Children under 5 are among the first to die when wars, droughts or other disasters curtail food. Hospital officials in northern Gaza reported the first deaths from hunger in early March and said most of the dead were children.

Power said the U.N. has called for 400 metric tons of the nutritional paste “in light of the severe hunger that is pervading across Gaza right now, and the severe, acute humanitarian crisis.” USAID expects to provide a quarter of that, she said.

Globally, she said at the Georgia factory, the treatment made there “will save untold lives, millions of lives.”

USAID is coordinating with the World Food Program and other humanitarian partners and governments on security and distribution for the pier project, while U.S. military forces finish building it. President Joe Biden, under pressure to do more to ease the humanitarian catastrophe in Gaza as the U.S. provides military support for Israel, announced the project in early March.

U.S. Central Command said in a statement Friday that offshore assembly of the floating pier has been temporarily paused due to high winds and sea swells, which caused unsafe conditions for soldiers. The partially built pier and the military vessels involved have gone to Israel's Port of Ashdod, where the work will continue.

A U.S. official said the high seas will delay the installation for several days, possibly until later next week. The official, who spoke on condition of anonymity to discuss operation details, said the pause could last longer if the bad weather continues because military personnel and divers have to get into the water for the final installation.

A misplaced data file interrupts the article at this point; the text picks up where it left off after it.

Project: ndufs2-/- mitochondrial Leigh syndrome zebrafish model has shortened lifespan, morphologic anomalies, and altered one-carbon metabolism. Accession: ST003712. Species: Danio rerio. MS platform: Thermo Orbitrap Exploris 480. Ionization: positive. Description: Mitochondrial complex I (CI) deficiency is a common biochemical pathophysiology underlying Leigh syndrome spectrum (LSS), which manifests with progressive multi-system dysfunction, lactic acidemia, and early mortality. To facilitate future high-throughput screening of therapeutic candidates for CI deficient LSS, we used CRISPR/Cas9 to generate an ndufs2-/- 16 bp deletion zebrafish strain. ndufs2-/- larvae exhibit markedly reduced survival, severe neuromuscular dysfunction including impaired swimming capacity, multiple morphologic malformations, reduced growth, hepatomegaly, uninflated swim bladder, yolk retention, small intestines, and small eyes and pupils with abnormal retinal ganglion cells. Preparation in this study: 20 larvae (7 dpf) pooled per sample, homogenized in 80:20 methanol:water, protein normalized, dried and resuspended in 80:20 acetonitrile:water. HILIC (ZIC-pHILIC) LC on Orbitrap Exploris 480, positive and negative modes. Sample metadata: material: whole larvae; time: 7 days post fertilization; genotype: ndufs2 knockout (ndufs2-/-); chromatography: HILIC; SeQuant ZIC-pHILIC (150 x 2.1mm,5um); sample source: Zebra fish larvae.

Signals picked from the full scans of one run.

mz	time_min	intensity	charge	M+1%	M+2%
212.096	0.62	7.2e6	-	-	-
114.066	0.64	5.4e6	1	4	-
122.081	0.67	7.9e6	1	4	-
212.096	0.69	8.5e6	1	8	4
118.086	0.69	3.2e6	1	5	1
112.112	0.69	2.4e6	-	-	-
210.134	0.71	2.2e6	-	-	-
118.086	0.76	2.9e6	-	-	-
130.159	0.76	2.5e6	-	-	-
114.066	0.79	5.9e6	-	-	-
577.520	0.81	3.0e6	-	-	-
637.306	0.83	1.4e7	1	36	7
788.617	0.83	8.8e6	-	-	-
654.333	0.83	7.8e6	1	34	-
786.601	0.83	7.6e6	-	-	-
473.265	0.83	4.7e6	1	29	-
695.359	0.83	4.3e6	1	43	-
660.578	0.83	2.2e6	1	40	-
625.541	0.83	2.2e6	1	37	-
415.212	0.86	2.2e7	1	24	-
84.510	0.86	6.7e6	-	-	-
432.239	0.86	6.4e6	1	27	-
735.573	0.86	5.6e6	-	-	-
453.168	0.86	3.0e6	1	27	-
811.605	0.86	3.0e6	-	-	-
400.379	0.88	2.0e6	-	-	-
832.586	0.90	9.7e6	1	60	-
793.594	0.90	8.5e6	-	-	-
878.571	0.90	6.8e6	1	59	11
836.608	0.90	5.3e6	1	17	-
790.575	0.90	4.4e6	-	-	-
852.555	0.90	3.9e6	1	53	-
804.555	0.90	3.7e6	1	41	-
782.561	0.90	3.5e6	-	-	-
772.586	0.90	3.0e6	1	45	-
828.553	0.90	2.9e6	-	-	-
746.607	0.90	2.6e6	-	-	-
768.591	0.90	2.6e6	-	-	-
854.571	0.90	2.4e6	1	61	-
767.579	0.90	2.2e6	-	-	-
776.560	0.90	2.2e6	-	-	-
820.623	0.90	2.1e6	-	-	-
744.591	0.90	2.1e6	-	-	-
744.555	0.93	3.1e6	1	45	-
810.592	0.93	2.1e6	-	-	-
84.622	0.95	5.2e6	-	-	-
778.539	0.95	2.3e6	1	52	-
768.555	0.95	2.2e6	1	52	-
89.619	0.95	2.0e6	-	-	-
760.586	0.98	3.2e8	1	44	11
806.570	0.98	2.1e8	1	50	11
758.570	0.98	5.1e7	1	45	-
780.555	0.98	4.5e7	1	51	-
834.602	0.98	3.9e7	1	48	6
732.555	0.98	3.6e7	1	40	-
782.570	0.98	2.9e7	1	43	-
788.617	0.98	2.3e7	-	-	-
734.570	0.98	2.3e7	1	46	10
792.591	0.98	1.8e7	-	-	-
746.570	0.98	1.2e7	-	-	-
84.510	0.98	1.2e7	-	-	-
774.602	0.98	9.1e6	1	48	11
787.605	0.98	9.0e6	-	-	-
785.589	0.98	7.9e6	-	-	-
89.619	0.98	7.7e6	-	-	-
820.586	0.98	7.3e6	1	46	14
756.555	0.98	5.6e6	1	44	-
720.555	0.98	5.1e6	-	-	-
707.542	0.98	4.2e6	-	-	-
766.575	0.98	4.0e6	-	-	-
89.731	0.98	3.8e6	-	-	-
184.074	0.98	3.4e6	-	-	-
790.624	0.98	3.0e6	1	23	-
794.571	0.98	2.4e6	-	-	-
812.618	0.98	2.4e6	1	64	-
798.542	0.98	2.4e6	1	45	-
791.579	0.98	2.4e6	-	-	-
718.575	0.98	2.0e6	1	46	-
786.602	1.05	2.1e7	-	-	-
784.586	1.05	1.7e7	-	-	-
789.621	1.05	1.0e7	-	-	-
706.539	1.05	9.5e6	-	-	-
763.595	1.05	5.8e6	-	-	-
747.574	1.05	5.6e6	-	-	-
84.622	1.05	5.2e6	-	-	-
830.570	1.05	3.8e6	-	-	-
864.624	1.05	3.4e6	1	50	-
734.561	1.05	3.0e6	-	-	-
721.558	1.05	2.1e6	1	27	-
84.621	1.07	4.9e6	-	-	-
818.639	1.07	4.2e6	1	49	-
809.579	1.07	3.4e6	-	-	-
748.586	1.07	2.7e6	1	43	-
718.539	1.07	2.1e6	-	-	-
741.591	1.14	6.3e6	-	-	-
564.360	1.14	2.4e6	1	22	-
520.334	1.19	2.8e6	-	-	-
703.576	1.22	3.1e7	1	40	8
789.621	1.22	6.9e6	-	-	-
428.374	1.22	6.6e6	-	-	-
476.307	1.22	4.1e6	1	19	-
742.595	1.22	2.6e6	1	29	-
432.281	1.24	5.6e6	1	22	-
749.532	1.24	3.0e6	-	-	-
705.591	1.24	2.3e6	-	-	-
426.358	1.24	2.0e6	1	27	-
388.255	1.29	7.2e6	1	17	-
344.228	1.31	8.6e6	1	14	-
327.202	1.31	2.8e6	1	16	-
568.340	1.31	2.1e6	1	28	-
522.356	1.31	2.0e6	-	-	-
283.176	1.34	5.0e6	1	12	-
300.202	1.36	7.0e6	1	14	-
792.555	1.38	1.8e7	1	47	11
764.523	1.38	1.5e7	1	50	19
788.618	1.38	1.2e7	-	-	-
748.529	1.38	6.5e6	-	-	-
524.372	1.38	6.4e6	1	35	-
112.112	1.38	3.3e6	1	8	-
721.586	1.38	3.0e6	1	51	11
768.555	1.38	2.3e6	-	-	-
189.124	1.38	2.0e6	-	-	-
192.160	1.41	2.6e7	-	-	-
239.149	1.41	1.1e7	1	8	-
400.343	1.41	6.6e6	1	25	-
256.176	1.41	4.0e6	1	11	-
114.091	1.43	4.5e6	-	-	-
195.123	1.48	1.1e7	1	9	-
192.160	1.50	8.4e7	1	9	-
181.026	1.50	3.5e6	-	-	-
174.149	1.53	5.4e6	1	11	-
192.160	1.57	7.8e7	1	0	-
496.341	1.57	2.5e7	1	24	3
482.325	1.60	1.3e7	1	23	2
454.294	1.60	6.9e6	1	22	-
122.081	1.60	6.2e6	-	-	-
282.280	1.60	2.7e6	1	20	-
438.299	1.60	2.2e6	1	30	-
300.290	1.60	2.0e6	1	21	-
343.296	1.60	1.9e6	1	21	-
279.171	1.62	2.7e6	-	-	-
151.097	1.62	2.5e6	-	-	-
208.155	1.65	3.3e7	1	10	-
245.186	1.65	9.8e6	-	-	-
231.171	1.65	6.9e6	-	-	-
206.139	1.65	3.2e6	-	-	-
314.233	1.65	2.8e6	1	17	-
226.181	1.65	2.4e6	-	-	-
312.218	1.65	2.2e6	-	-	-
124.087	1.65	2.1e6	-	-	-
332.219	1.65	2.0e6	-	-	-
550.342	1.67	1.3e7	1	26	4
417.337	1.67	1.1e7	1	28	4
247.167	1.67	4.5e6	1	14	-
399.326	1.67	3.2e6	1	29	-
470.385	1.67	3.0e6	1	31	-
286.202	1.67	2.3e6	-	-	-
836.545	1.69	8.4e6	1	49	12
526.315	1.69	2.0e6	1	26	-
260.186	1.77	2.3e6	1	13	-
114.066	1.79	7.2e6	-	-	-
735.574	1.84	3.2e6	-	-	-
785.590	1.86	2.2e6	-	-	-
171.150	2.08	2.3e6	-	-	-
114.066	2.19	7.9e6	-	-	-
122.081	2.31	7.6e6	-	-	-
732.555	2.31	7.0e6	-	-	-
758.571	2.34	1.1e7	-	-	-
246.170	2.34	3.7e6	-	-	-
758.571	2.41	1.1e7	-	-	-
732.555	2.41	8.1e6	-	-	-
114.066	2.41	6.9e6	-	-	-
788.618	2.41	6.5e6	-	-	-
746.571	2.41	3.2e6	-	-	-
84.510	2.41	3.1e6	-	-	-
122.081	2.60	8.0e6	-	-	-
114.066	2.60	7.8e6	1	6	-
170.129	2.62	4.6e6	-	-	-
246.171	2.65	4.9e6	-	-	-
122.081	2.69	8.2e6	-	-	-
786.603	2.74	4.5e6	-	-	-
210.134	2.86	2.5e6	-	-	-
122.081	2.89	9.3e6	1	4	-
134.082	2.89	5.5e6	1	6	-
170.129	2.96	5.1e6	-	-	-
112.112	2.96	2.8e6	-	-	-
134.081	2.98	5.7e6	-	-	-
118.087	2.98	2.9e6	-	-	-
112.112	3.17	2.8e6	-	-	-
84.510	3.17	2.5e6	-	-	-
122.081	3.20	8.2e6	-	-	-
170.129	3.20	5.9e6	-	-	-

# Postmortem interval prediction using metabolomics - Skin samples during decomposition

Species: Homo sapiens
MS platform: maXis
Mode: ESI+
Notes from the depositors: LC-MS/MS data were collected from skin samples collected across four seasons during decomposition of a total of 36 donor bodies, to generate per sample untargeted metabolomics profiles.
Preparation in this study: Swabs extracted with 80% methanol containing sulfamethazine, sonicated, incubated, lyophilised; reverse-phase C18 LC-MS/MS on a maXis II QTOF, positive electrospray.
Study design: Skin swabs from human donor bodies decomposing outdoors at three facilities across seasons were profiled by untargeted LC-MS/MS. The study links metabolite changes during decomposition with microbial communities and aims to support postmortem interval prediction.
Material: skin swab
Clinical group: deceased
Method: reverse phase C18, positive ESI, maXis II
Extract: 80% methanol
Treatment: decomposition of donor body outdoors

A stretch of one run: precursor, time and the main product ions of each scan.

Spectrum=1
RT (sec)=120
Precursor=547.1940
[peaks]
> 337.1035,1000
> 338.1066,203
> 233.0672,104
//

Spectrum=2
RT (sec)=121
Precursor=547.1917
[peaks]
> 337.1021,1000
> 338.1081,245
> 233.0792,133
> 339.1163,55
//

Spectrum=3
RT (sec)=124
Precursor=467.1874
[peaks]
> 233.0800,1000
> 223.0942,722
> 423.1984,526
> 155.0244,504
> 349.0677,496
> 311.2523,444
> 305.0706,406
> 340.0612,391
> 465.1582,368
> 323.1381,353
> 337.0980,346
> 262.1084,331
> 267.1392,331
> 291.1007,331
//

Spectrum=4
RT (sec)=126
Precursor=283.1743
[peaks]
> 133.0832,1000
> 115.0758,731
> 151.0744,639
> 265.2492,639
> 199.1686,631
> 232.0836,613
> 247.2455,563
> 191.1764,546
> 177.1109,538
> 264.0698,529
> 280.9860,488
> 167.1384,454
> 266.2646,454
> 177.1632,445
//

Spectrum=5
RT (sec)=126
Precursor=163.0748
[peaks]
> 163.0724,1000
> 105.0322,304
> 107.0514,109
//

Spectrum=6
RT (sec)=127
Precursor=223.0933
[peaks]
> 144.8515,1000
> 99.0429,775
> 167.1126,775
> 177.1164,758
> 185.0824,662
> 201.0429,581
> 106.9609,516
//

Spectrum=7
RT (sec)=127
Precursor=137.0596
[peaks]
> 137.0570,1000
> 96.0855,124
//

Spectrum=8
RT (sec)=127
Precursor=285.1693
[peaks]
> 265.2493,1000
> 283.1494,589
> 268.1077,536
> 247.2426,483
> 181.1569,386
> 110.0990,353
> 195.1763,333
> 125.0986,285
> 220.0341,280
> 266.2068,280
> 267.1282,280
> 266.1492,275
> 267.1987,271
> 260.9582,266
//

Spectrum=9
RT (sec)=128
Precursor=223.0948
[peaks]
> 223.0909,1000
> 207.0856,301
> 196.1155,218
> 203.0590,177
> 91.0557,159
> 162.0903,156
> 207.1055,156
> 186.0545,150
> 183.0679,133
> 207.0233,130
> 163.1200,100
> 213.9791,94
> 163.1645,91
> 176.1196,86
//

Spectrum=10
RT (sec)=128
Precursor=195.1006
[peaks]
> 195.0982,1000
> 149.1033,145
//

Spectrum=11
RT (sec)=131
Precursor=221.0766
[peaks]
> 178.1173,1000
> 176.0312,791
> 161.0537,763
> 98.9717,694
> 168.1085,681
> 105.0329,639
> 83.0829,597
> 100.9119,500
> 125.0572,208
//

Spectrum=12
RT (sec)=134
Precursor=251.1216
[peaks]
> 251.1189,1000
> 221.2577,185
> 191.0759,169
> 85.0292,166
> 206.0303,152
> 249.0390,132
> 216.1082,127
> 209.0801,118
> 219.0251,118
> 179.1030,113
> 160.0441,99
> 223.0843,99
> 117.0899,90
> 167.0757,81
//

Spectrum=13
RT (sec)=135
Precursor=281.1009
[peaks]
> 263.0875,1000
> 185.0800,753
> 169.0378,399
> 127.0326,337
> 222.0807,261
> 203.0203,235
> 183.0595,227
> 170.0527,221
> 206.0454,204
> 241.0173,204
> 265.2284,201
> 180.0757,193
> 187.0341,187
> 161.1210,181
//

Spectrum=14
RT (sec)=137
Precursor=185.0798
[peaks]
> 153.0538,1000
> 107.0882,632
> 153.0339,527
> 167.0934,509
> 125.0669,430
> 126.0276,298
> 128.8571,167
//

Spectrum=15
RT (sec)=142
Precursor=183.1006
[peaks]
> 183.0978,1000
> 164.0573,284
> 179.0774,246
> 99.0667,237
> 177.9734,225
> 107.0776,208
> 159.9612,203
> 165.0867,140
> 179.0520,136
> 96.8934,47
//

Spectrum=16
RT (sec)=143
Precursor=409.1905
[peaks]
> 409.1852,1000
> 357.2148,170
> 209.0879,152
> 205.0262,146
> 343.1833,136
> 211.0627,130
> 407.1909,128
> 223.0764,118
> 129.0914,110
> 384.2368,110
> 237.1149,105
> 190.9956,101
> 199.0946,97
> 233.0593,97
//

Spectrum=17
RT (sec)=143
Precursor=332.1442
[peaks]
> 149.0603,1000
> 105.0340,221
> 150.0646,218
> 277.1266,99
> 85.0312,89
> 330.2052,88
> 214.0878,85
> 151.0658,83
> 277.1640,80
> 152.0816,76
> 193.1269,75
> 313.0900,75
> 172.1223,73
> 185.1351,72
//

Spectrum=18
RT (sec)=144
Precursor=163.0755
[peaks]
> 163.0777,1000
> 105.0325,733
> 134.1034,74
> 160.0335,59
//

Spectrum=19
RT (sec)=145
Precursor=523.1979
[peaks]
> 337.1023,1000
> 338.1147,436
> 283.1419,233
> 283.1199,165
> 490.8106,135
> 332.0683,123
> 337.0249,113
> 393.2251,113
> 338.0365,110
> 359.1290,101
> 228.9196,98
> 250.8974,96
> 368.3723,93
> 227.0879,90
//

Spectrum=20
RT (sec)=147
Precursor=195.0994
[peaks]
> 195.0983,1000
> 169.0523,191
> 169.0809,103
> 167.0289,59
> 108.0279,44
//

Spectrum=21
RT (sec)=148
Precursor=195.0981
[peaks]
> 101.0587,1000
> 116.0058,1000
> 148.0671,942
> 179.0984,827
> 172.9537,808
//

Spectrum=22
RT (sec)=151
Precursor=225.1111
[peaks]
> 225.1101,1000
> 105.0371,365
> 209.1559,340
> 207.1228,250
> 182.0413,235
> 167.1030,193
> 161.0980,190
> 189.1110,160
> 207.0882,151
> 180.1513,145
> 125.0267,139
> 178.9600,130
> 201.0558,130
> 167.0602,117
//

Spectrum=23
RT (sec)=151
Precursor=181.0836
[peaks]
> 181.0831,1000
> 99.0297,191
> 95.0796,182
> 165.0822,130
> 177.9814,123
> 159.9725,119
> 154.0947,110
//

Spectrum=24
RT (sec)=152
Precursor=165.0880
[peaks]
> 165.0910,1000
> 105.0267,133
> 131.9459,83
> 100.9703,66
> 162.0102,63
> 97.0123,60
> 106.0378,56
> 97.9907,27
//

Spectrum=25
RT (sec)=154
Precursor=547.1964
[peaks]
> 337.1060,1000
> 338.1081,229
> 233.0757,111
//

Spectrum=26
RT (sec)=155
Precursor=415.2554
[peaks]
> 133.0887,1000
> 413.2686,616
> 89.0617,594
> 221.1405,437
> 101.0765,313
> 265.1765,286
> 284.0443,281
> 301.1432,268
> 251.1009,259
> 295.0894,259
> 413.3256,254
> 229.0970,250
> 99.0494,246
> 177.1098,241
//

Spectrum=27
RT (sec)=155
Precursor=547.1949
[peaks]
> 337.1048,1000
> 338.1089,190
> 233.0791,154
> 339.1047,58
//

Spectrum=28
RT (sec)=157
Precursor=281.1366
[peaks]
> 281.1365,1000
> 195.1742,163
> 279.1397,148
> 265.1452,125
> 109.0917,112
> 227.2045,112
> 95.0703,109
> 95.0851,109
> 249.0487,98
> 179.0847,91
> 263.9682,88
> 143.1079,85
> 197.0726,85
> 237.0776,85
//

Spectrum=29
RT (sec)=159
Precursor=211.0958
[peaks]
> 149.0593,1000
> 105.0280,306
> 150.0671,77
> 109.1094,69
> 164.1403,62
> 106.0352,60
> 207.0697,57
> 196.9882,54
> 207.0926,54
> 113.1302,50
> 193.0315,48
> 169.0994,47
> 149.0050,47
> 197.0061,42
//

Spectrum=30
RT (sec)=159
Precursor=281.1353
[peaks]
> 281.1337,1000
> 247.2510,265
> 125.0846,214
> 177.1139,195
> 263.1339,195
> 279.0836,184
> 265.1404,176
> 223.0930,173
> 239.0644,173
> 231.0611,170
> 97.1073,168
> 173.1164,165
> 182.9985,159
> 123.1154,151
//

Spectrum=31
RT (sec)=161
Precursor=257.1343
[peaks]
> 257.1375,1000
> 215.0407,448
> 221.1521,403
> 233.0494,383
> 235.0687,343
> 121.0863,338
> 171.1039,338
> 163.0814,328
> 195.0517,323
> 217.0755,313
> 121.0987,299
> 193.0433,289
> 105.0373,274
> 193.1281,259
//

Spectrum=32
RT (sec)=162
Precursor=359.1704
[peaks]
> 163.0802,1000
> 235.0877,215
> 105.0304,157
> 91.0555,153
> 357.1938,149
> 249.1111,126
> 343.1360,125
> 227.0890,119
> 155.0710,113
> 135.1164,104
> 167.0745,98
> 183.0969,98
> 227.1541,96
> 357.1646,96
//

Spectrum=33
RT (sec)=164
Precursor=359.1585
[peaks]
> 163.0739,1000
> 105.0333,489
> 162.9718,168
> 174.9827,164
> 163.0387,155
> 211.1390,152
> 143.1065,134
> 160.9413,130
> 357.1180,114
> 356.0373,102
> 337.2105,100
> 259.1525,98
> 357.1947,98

The struggles this week with the first aid delivery through a newly reopened land corridor into north Gaza underscored the uncertainty about security and the danger still facing relief workers. Israeli settlers blocked the convoy before it crossed Wednesday. Once inside Gaza, the convoy was commandeered by Hamas militants, before U.N. officials reclaimed it.

In Gaza, the nutritional treatment for starving children is most urgently needed in the northern part of the Palestinian territory. Civilians have been cut off from most aid supplies, bombarded by Israeli airstrikes and driven into hiding by fighting.

Acute malnutrition rates there among children under 5 have surged from 1% before the war to 30% five months later, the USAID official said. The official called it the fastest such climb in hunger in recent history, more than in grave conflicts and food shortages in Somalia or South Sudan.

One of the few medical facilities still operating in northern Gaza, Kamal Adwan hospital, is besieged by parents bringing in thousands of children with malnutrition for treatment, the official said. Aid officials believe many more starving children remain unseen and in need, with families unable to bring them through fighting and checkpoints for care.

Saving the gravely malnourished children in particular requires both greatly increased deliveries of aid and sustained calm in fighting, the official said, so that aid workers can set up treatment facilities around the territory and families can safely bring children in for the sustained treatment needed.


Bynum reported from Fitzgerald, Georgia. Associated Press writers Lolita C. Baldor in Washington and Edith M. Lederer at the United Nations contributed.

More Must-Reads from TIME

Contact us at letters@time.com